April 5, 2008 / 3:13 AM / in 10 years

Tibet vows trouble-free Olympic torch relay

BEIJING (Reuters) - Tibet’s Communist Party chief promised a trouble-free Olympic torch relay through the region, even as security forces struggled to stamp out violence in a nearby ethnic Tibetan area.

<p>Russian speed skater and Olympic champion Svetlana Zhurova (L) lights the Olympic flame at the end of the St.Petersburg leg of the Olympic torch relay April 5, 2008. REUTERS/Alexander Demianchuk</p>

Just 125 days before the Olympic Games begin in Beijing, the evening news featured Tibetans saying they were pleased with China’s development policies.

State-run television also ran a long programme on the life of the Dalai Lama, the exiled Tibetan spiritual leader whom China accuses of “splittist” activities.

In Paris, French Human Rights Minister Rama Yade said President Nicolas Sarkozy would not attend the opening ceremony of the Games unless China opened talks with the Dalai Lama.

She said she understood the emotions sparked by Tibet and urged China to live up to its promises to promote human rights.

Many Western nations have urged Beijing to open a dialogue with the Tibetan leader, but China has rejected the idea and accused him of orchestrating the violence and pursuing Tibetan independence. The Dalai Lama says he wants only autonomy for his homeland.

Chinese security forces have locked down Tibet and neighbouring provinces to quell anti-Chinese protests and riots that started in the Tibetan capital, Lhasa, in mid-March.

But as recently as Thursday night, eight people died when rioting hit an overwhelmingly Tibetan area of Sichuan province, according to the International Campaign for Tibet, a group based in Washington which backs self-determination for the region.

Police fired on a crowd of locals and Buddhist monks after monks at the Tongkor monastery in Ganzi (Garze) Prefecture were held by police searching for images of the Dalai Lama, the Campaign said on its Web site (www.savetibet.org).

The monastery is home to 350 monks, according to its Web site (www.donggusi.com). Phone calls to the monastery and local government offices were not answered.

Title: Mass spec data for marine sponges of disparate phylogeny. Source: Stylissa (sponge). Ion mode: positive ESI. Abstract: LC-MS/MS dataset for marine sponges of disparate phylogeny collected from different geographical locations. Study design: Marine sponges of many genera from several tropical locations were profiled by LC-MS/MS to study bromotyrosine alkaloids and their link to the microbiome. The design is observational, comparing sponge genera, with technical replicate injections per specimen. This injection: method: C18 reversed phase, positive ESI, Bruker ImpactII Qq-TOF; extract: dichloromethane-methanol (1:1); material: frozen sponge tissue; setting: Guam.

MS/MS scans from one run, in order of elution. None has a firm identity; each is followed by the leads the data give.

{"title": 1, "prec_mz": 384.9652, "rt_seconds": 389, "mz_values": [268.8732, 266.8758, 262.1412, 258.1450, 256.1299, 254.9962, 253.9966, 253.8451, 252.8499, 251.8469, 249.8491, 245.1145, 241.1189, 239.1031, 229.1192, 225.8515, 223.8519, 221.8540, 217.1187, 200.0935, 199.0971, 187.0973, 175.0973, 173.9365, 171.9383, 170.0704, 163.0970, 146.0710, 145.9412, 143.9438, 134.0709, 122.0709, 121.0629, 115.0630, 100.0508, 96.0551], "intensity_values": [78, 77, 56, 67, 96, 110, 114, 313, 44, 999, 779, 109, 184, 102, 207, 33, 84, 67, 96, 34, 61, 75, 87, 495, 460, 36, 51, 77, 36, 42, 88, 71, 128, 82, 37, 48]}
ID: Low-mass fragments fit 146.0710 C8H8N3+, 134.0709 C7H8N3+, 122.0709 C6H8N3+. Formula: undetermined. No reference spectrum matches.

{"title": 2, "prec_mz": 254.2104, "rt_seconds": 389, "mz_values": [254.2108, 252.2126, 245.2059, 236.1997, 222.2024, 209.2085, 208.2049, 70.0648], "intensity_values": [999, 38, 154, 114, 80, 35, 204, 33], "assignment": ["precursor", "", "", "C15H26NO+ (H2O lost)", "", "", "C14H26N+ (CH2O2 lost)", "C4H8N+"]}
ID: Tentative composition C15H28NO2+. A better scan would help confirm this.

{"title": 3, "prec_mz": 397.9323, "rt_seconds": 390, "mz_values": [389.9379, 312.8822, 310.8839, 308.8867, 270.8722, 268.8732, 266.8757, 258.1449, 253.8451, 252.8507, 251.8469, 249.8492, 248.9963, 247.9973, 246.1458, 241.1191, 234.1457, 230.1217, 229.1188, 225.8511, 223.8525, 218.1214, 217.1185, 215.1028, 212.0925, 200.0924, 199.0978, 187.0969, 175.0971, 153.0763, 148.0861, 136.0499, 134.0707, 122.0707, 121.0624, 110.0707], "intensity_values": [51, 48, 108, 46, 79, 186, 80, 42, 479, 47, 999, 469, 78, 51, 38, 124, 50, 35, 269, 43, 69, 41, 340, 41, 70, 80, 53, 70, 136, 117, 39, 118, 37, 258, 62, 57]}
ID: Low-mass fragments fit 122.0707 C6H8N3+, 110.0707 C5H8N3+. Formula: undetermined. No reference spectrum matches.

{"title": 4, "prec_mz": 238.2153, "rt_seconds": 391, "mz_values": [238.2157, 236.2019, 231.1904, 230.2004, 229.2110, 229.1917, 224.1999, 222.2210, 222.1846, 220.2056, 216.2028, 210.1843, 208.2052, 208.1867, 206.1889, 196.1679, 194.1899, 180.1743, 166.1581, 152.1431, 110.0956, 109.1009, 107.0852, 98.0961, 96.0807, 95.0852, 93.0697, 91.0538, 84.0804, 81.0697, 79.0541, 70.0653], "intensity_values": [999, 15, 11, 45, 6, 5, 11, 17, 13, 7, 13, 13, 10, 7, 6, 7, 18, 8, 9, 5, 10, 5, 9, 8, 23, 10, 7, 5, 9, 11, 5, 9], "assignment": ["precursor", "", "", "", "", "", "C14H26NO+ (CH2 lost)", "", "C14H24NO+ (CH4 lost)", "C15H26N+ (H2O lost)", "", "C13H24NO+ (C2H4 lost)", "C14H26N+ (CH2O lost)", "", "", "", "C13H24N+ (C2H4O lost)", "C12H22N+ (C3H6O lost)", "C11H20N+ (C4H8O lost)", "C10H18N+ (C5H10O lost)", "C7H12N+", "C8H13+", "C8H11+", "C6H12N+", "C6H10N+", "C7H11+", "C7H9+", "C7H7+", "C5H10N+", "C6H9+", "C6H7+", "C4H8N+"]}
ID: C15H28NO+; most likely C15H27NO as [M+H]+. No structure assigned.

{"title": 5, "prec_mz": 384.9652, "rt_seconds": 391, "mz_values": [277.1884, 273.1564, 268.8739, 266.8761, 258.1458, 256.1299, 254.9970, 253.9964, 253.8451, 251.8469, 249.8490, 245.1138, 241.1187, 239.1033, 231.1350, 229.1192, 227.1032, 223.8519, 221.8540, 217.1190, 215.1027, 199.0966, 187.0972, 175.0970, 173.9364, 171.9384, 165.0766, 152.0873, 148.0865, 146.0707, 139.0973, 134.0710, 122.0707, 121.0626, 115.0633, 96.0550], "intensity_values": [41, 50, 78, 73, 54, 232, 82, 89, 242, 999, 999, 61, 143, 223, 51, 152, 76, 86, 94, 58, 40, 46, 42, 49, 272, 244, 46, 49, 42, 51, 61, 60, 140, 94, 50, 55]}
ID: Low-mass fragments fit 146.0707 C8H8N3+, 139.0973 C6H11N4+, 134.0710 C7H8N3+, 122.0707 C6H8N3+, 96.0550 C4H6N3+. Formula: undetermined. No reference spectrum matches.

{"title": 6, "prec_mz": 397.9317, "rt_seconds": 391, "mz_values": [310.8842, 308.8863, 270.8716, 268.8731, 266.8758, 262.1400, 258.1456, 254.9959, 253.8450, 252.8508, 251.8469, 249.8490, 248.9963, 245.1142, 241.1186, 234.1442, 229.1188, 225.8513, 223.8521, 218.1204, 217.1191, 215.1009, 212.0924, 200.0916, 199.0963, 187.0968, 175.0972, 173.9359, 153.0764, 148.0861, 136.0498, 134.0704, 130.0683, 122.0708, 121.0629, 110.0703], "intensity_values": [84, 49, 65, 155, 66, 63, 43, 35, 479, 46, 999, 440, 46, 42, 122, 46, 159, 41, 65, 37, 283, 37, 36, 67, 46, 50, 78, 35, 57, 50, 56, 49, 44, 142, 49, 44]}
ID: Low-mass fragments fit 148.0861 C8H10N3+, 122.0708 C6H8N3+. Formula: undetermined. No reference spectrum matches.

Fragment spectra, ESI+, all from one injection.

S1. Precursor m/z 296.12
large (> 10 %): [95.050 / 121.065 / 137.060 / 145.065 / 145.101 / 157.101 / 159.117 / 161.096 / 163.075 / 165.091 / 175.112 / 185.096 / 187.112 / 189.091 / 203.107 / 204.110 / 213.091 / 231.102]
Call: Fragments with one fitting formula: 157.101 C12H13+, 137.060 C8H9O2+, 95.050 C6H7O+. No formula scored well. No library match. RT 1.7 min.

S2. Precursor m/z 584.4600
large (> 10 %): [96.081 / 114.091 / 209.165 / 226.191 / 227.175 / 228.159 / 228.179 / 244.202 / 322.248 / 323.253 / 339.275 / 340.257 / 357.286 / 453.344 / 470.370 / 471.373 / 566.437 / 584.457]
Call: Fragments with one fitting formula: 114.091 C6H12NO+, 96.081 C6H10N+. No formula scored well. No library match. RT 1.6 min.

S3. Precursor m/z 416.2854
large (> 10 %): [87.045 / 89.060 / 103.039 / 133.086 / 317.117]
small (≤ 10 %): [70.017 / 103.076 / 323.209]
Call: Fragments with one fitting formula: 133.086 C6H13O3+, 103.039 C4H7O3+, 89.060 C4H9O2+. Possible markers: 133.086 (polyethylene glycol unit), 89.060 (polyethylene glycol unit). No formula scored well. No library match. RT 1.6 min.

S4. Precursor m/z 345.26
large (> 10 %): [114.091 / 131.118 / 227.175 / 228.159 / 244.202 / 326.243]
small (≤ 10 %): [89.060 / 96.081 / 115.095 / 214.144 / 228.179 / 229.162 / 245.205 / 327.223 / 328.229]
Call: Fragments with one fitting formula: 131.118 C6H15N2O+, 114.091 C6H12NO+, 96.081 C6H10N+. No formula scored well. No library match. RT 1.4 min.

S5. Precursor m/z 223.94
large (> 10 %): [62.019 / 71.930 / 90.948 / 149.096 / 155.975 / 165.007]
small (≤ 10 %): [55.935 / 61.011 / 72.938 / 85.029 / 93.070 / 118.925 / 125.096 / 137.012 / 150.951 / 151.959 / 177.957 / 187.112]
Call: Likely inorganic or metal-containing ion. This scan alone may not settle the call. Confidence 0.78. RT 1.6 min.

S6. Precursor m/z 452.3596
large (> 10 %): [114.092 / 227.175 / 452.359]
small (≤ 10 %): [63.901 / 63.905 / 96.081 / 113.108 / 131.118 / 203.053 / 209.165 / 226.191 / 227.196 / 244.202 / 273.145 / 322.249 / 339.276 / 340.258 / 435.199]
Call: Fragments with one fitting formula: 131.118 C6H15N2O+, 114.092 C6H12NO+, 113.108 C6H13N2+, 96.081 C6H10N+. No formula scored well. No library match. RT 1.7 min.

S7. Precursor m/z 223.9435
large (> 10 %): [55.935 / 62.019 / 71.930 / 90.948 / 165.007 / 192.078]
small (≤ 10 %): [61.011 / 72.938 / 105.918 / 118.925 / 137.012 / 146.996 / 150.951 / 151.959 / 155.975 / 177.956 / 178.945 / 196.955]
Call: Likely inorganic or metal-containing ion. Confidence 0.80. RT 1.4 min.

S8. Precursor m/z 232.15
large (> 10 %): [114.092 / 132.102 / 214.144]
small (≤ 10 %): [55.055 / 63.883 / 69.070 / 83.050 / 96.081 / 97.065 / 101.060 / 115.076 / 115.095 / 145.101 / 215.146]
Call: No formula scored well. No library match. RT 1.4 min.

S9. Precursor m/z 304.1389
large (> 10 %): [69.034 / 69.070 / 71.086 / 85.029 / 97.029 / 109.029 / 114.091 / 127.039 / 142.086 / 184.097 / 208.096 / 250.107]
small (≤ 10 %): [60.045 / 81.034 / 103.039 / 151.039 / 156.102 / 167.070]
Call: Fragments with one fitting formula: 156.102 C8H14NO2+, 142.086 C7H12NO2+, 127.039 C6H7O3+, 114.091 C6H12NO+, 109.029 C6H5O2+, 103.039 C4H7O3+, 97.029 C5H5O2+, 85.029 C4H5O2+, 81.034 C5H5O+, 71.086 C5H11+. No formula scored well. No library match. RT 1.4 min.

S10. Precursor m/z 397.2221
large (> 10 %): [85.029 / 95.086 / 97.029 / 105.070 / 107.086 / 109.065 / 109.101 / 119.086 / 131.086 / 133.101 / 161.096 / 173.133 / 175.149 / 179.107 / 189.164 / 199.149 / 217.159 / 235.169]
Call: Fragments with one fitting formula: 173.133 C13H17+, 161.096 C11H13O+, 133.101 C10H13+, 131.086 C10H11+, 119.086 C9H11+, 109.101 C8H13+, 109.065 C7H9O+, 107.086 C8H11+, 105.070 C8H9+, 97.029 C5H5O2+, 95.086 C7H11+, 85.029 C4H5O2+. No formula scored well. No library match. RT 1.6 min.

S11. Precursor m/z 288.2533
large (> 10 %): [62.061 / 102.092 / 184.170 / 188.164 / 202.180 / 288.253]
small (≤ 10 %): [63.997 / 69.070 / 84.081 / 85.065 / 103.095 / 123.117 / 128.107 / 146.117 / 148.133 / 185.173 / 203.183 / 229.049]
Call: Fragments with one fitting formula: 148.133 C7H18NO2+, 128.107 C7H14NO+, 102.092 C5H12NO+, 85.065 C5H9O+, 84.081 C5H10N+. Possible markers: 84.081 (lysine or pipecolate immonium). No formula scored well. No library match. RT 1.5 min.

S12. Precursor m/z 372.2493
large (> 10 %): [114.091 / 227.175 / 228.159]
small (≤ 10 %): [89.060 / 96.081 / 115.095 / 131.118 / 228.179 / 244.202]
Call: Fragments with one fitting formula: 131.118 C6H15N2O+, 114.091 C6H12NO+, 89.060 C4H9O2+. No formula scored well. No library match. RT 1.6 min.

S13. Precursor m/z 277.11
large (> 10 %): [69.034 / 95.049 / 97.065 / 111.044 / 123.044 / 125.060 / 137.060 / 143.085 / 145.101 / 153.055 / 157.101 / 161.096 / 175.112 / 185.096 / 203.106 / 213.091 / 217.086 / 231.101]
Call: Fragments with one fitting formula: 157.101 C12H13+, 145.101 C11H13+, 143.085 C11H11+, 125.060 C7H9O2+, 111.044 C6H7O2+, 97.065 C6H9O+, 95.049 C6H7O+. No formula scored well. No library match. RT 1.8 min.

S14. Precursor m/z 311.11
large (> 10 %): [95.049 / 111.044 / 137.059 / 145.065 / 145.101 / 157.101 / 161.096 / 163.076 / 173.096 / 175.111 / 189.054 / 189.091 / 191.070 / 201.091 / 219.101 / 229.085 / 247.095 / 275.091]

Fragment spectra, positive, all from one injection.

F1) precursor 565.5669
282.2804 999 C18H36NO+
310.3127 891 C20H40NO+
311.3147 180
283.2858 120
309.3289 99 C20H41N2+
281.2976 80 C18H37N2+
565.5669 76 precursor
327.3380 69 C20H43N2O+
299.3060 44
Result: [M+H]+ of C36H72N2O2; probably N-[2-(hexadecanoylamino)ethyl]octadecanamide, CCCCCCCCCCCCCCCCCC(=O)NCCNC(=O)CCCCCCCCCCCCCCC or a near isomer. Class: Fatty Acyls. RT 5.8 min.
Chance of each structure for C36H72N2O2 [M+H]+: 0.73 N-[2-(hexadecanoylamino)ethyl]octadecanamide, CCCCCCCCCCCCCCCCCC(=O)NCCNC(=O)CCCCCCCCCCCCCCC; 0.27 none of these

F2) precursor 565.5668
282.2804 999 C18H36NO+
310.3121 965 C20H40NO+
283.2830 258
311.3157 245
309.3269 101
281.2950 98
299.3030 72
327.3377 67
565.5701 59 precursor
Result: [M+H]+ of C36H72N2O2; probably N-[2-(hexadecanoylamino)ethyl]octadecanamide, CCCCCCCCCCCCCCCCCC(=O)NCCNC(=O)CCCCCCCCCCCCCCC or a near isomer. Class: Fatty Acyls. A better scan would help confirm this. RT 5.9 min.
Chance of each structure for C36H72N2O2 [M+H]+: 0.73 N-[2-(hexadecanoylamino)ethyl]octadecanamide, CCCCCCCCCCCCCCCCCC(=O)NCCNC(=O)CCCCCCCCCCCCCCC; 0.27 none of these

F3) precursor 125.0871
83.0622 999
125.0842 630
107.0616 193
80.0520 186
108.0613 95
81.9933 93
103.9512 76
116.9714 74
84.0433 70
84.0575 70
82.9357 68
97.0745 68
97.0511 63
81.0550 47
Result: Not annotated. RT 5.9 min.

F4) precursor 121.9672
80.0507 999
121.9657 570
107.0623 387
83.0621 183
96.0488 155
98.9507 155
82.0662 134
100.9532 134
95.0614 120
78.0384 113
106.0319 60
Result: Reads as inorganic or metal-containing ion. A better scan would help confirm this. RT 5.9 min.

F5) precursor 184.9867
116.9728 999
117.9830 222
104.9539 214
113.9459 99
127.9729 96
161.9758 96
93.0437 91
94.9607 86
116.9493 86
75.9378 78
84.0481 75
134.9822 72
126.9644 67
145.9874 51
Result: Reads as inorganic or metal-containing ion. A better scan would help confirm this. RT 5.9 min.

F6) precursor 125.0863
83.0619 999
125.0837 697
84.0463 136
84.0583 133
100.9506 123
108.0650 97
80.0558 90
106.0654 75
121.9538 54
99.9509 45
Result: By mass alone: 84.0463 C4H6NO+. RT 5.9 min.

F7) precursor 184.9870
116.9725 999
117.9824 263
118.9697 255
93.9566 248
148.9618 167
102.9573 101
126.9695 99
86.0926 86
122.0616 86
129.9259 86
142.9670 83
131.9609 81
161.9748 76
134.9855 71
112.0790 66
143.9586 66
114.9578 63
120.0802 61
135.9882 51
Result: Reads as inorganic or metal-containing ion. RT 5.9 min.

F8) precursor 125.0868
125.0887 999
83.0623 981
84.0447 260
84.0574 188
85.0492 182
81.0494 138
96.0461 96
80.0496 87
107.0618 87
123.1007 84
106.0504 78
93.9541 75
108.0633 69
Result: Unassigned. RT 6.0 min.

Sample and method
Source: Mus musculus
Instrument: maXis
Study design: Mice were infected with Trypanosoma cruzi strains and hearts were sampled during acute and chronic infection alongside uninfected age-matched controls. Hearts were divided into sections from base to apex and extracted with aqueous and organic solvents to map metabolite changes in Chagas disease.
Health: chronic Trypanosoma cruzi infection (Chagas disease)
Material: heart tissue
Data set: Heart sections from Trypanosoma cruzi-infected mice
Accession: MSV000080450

An earlier report on the riot by China’s official Xinhua news agency said an official had been injured but did not mention any deaths. Foreign reporters cannot travel there to test the claims.


Despite the tension, the hardline Tibet Communist Party secretary, Zhang Qingli, vowed a “faultless” passage for the Olympic Games torch when it passes through the region in coming weeks.

<p>Olympic torch bearers pass on the flame as a Chinese security official (C) watches in St Petersburg April 5, 2008. Tibet's Communist Party chief vowed a trouble-free Olympic torch relay through the region, even as security forces struggled to stamp out flaring violence in a nearby part of Tibetan China. REUTERS/Alexander Demianchuk</p>

“Officials and masses from all ethnic groups must raise ethnic solidarity and make the successful passage of the torch through Tibet a heavy and glorious responsibility,” Zhang said in a speech carried in the Tibet Daily on Saturday.

He said Lhasa was returning to normal after the unrest in mid-March, and again accused the Dalai Lama of inciting more violence.

The Olympic torch arrived in Beijing last month amid tight security, and will pass through Tibet in June after an international tour. Chinese climbers will try to carry a separate torch to the peak of Mt Everest, on the Tibet-Nepal border, early in May.

Zhang told officials to be vigilant in preventing any disruption of the torch’s passage and said the journey could be a display of the region’s stability.

“Tibet from top to bottom must keep a clear head at all times, without the least relaxation of our vigilance,” he said. “Create a healthy social atmosphere of harmony and stability for the Beijing Olympic Games torch relay in the Tibet Autonomous Region.”

<p>Police hold back spectators behind a barrier along the route of the St.Petersburg leg of the Olympic torch relay April 5, 2008. REUTERS/Alexander Demianchuk</p>

On Friday, Xinhua said “an official was attacked and seriously wounded” in the riot in Sichuan.

“Police were forced to fire warning shots and put down the violence, since local officials and people were in great danger,” Xinhua said in its English-language report, which was also carried in the China Daily on Saturday.

Chinese-language media did not carry news of the incident.

Ganzi and neighbouring Aba in Sichuan province have seen angry confrontations between Tibetan protesters and police in the past weeks. Anti-riot troops have poured into the area.

Buddhist monks’ protests against Chinese rule in Lhasa gave way to deadly rioting on March 14.

China says 19 people died in the Lhasa violence but representatives of the Dalai Lama say some 140 people died in the unrest across Tibet and nearby areas.

Sixteen mostly illiterate Tibetans were arrested on Saturday for a March 15 riot in which five people were killed in Dagze county about 25 km east of Lhasa, Xinhua said.

The dead appear to be five migrants from Henan province, burned in a motorcycle repair shop and included in China’s official figure of 19 deaths, though Xinhua gave no details.

So far, 414 people have been detained for the March 14 riots in Lhasa, and 289 have turned themselves in voluntarily, Xinhua said. Six have been identified as “ringleaders,” it said.

Editing by Tim Pearce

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